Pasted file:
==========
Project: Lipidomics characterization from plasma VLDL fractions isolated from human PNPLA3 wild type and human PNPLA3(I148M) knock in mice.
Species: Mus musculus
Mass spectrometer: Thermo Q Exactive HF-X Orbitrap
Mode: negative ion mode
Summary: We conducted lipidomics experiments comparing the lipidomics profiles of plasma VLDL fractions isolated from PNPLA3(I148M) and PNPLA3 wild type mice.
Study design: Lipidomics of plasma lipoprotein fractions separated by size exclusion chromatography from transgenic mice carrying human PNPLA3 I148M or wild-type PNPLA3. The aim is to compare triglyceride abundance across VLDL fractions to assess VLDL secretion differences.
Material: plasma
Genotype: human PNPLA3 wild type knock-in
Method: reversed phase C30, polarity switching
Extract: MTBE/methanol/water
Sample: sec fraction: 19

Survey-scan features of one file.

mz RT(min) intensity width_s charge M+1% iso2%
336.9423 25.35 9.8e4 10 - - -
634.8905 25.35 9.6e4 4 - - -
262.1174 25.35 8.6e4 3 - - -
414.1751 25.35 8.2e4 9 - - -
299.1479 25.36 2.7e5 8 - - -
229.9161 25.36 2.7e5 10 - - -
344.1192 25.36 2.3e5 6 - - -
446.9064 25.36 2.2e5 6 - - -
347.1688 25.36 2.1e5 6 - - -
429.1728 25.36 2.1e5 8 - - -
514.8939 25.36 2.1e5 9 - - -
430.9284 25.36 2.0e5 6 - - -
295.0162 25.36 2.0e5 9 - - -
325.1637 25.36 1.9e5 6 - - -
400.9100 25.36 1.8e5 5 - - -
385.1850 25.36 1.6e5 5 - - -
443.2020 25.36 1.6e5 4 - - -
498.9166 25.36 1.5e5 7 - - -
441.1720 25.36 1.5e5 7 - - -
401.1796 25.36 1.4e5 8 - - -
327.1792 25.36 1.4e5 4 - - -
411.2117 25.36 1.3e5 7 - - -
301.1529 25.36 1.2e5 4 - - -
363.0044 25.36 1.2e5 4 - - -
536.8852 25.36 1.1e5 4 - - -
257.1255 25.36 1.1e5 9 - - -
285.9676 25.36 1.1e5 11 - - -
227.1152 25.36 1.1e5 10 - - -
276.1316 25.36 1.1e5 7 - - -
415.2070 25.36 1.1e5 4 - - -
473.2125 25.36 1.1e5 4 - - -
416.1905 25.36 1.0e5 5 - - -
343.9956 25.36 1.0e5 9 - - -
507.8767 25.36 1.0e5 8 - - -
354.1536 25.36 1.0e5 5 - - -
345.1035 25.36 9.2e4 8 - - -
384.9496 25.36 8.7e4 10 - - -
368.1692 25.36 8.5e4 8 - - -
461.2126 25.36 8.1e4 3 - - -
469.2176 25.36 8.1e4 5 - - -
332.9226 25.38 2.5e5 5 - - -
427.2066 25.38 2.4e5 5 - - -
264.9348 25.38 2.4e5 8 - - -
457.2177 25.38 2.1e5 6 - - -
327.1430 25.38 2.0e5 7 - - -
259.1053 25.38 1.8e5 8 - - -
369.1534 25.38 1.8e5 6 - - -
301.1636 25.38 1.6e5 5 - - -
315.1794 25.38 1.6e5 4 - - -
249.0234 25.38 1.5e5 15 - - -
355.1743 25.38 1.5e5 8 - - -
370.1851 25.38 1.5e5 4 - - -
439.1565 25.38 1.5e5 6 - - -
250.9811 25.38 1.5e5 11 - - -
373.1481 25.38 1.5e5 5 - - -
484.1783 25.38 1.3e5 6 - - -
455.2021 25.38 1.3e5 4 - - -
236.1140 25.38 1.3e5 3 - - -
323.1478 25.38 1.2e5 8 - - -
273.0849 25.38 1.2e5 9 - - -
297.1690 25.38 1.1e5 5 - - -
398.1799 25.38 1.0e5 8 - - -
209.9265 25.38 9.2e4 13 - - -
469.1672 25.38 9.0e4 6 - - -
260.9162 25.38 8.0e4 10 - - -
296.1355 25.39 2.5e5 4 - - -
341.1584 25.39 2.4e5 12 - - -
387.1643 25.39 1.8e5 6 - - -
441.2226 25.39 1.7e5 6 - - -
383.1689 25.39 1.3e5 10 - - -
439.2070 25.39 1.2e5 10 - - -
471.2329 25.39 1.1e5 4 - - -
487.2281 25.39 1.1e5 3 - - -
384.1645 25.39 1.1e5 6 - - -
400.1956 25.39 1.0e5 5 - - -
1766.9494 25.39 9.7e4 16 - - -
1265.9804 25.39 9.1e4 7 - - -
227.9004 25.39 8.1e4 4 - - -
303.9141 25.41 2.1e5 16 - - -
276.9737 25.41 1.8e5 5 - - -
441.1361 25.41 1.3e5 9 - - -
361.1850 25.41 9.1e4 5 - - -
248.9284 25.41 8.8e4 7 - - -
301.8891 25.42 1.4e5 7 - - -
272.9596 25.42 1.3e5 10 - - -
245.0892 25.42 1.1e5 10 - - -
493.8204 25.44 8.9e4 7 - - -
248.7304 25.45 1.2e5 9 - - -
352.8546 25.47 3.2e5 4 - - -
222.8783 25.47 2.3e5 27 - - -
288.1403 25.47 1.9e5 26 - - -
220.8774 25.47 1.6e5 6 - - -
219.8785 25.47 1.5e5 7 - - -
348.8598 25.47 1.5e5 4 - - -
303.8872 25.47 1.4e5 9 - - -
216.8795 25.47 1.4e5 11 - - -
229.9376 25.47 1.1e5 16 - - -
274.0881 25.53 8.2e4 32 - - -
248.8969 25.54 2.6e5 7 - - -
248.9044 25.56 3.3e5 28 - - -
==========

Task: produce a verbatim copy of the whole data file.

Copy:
Project: Lipidomics characterization from plasma VLDL fractions isolated from human PNPLA3 wild type and human PNPLA3(I148M) knock in mice.
Species: Mus musculus
Mass spectrometer: Thermo Q Exactive HF-X Orbitrap
Mode: negative ion mode
Summary: We conducted lipidomics experiments comparing the lipidomics profiles of plasma VLDL fractions isolated from PNPLA3(I148M) and PNPLA3 wild type mice.
Study design: Lipidomics of plasma lipoprotein fractions separated by size exclusion chromatography from transgenic mice carrying human PNPLA3 I148M or wild-type PNPLA3. The aim is to compare triglyceride abundance across VLDL fractions to assess VLDL secretion differences.
Material: plasma
Genotype: human PNPLA3 wild type knock-in
Method: reversed phase C30, polarity switching
Extract: MTBE/methanol/water
Sample: sec fraction: 19

Survey-scan features of one file.

mz RT(min) intensity width_s charge M+1% iso2%
336.9423 25.35 9.8e4 10 - - -
634.8905 25.35 9.6e4 4 - - -
262.1174 25.35 8.6e4 3 - - -
414.1751 25.35 8.2e4 9 - - -
299.1479 25.36 2.7e5 8 - - -
229.9161 25.36 2.7e5 10 - - -
344.1192 25.36 2.3e5 6 - - -
446.9064 25.36 2.2e5 6 - - -
347.1688 25.36 2.1e5 6 - - -
429.1728 25.36 2.1e5 8 - - -
514.8939 25.36 2.1e5 9 - - -
430.9284 25.36 2.0e5 6 - - -
295.0162 25.36 2.0e5 9 - - -
325.1637 25.36 1.9e5 6 - - -
400.9100 25.36 1.8e5 5 - - -
385.1850 25.36 1.6e5 5 - - -
443.2020 25.36 1.6e5 4 - - -
498.9166 25.36 1.5e5 7 - - -
441.1720 25.36 1.5e5 7 - - -
401.1796 25.36 1.4e5 8 - - -
327.1792 25.36 1.4e5 4 - - -
411.2117 25.36 1.3e5 7 - - -
301.1529 25.36 1.2e5 4 - - -
363.0044 25.36 1.2e5 4 - - -
536.8852 25.36 1.1e5 4 - - -
257.1255 25.36 1.1e5 9 - - -
285.9676 25.36 1.1e5 11 - - -
227.1152 25.36 1.1e5 10 - - -
276.1316 25.36 1.1e5 7 - - -
415.2070 25.36 1.1e5 4 - - -
473.2125 25.36 1.1e5 4 - - -
416.1905 25.36 1.0e5 5 - - -
343.9956 25.36 1.0e5 9 - - -
507.8767 25.36 1.0e5 8 - - -
354.1536 25.36 1.0e5 5 - - -
345.1035 25.36 9.2e4 8 - - -
384.9496 25.36 8.7e4 10 - - -
368.1692 25.36 8.5e4 8 - - -
461.2126 25.36 8.1e4 3 - - -
469.2176 25.36 8.1e4 5 - - -
332.9226 25.38 2.5e5 5 - - -
427.2066 25.38 2.4e5 5 - - -
264.9348 25.38 2.4e5 8 - - -
457.2177 25.38 2.1e5 6 - - -
327.1430 25.38 2.0e5 7 - - -
259.1053 25.38 1.8e5 8 - - -
369.1534 25.38 1.8e5 6 - - -
301.1636 25.38 1.6e5 5 - - -
315.1794 25.38 1.6e5 4 - - -
249.0234 25.38 1.5e5 15 - - -
355.1743 25.38 1.5e5 8 - - -
370.1851 25.38 1.5e5 4 - - -
439.1565 25.38 1.5e5 6 - - -
250.9811 25.38 1.5e5 11 - - -
373.1481 25.38 1.5e5 5 - - -
484.1783 25.38 1.3e5 6 - - -
455.2021 25.38 1.3e5 4 - - -
236.1140 25.38 1.3e5 3 - - -
323.1478 25.38 1.2e5 8 - - -
273.0849 25.38 1.2e5 9 - - -
297.1690 25.38 1.1e5 5 - - -
398.1799 25.38 1.0e5 8 - - -
209.9265 25.38 9.2e4 13 - - -
469.1672 25.38 9.0e4 6 - - -
260.9162 25.38 8.0e4 10 - - -
296.1355 25.39 2.5e5 4 - - -
341.1584 25.39 2.4e5 12 - - -
387.1643 25.39 1.8e5 6 - - -
441.2226 25.39 1.7e5 6 - - -
383.1689 25.39 1.3e5 10 - - -
439.2070 25.39 1.2e5 10 - - -
471.2329 25.39 1.1e5 4 - - -
487.2281 25.39 1.1e5 3 - - -
384.1645 25.39 1.1e5 6 - - -
400.1956 25.39 1.0e5 5 - - -
1766.9494 25.39 9.7e4 16 - - -
1265.9804 25.39 9.1e4 7 - - -
227.9004 25.39 8.1e4 4 - - -
303.9141 25.41 2.1e5 16 - - -
276.9737 25.41 1.8e5 5 - - -
441.1361 25.41 1.3e5 9 - - -
361.1850 25.41 9.1e4 5 - - -
248.9284 25.41 8.8e4 7 - - -
301.8891 25.42 1.4e5 7 - - -
272.9596 25.42 1.3e5 10 - - -
245.0892 25.42 1.1e5 10 - - -
493.8204 25.44 8.9e4 7 - - -
248.7304 25.45 1.2e5 9 - - -
352.8546 25.47 3.2e5 4 - - -
222.8783 25.47 2.3e5 27 - - -
288.1403 25.47 1.9e5 26 - - -
220.8774 25.47 1.6e5 6 - - -
219.8785 25.47 1.5e5 7 - - -
348.8598 25.47 1.5e5 4 - - -
303.8872 25.47 1.4e5 9 - - -
216.8795 25.47 1.4e5 11 - - -
229.9376 25.47 1.1e5 16 - - -
274.0881 25.53 8.2e4 32 - - -
248.8969 25.54 2.6e5 7 - - -
248.9044 25.56 3.3e5 28 - - -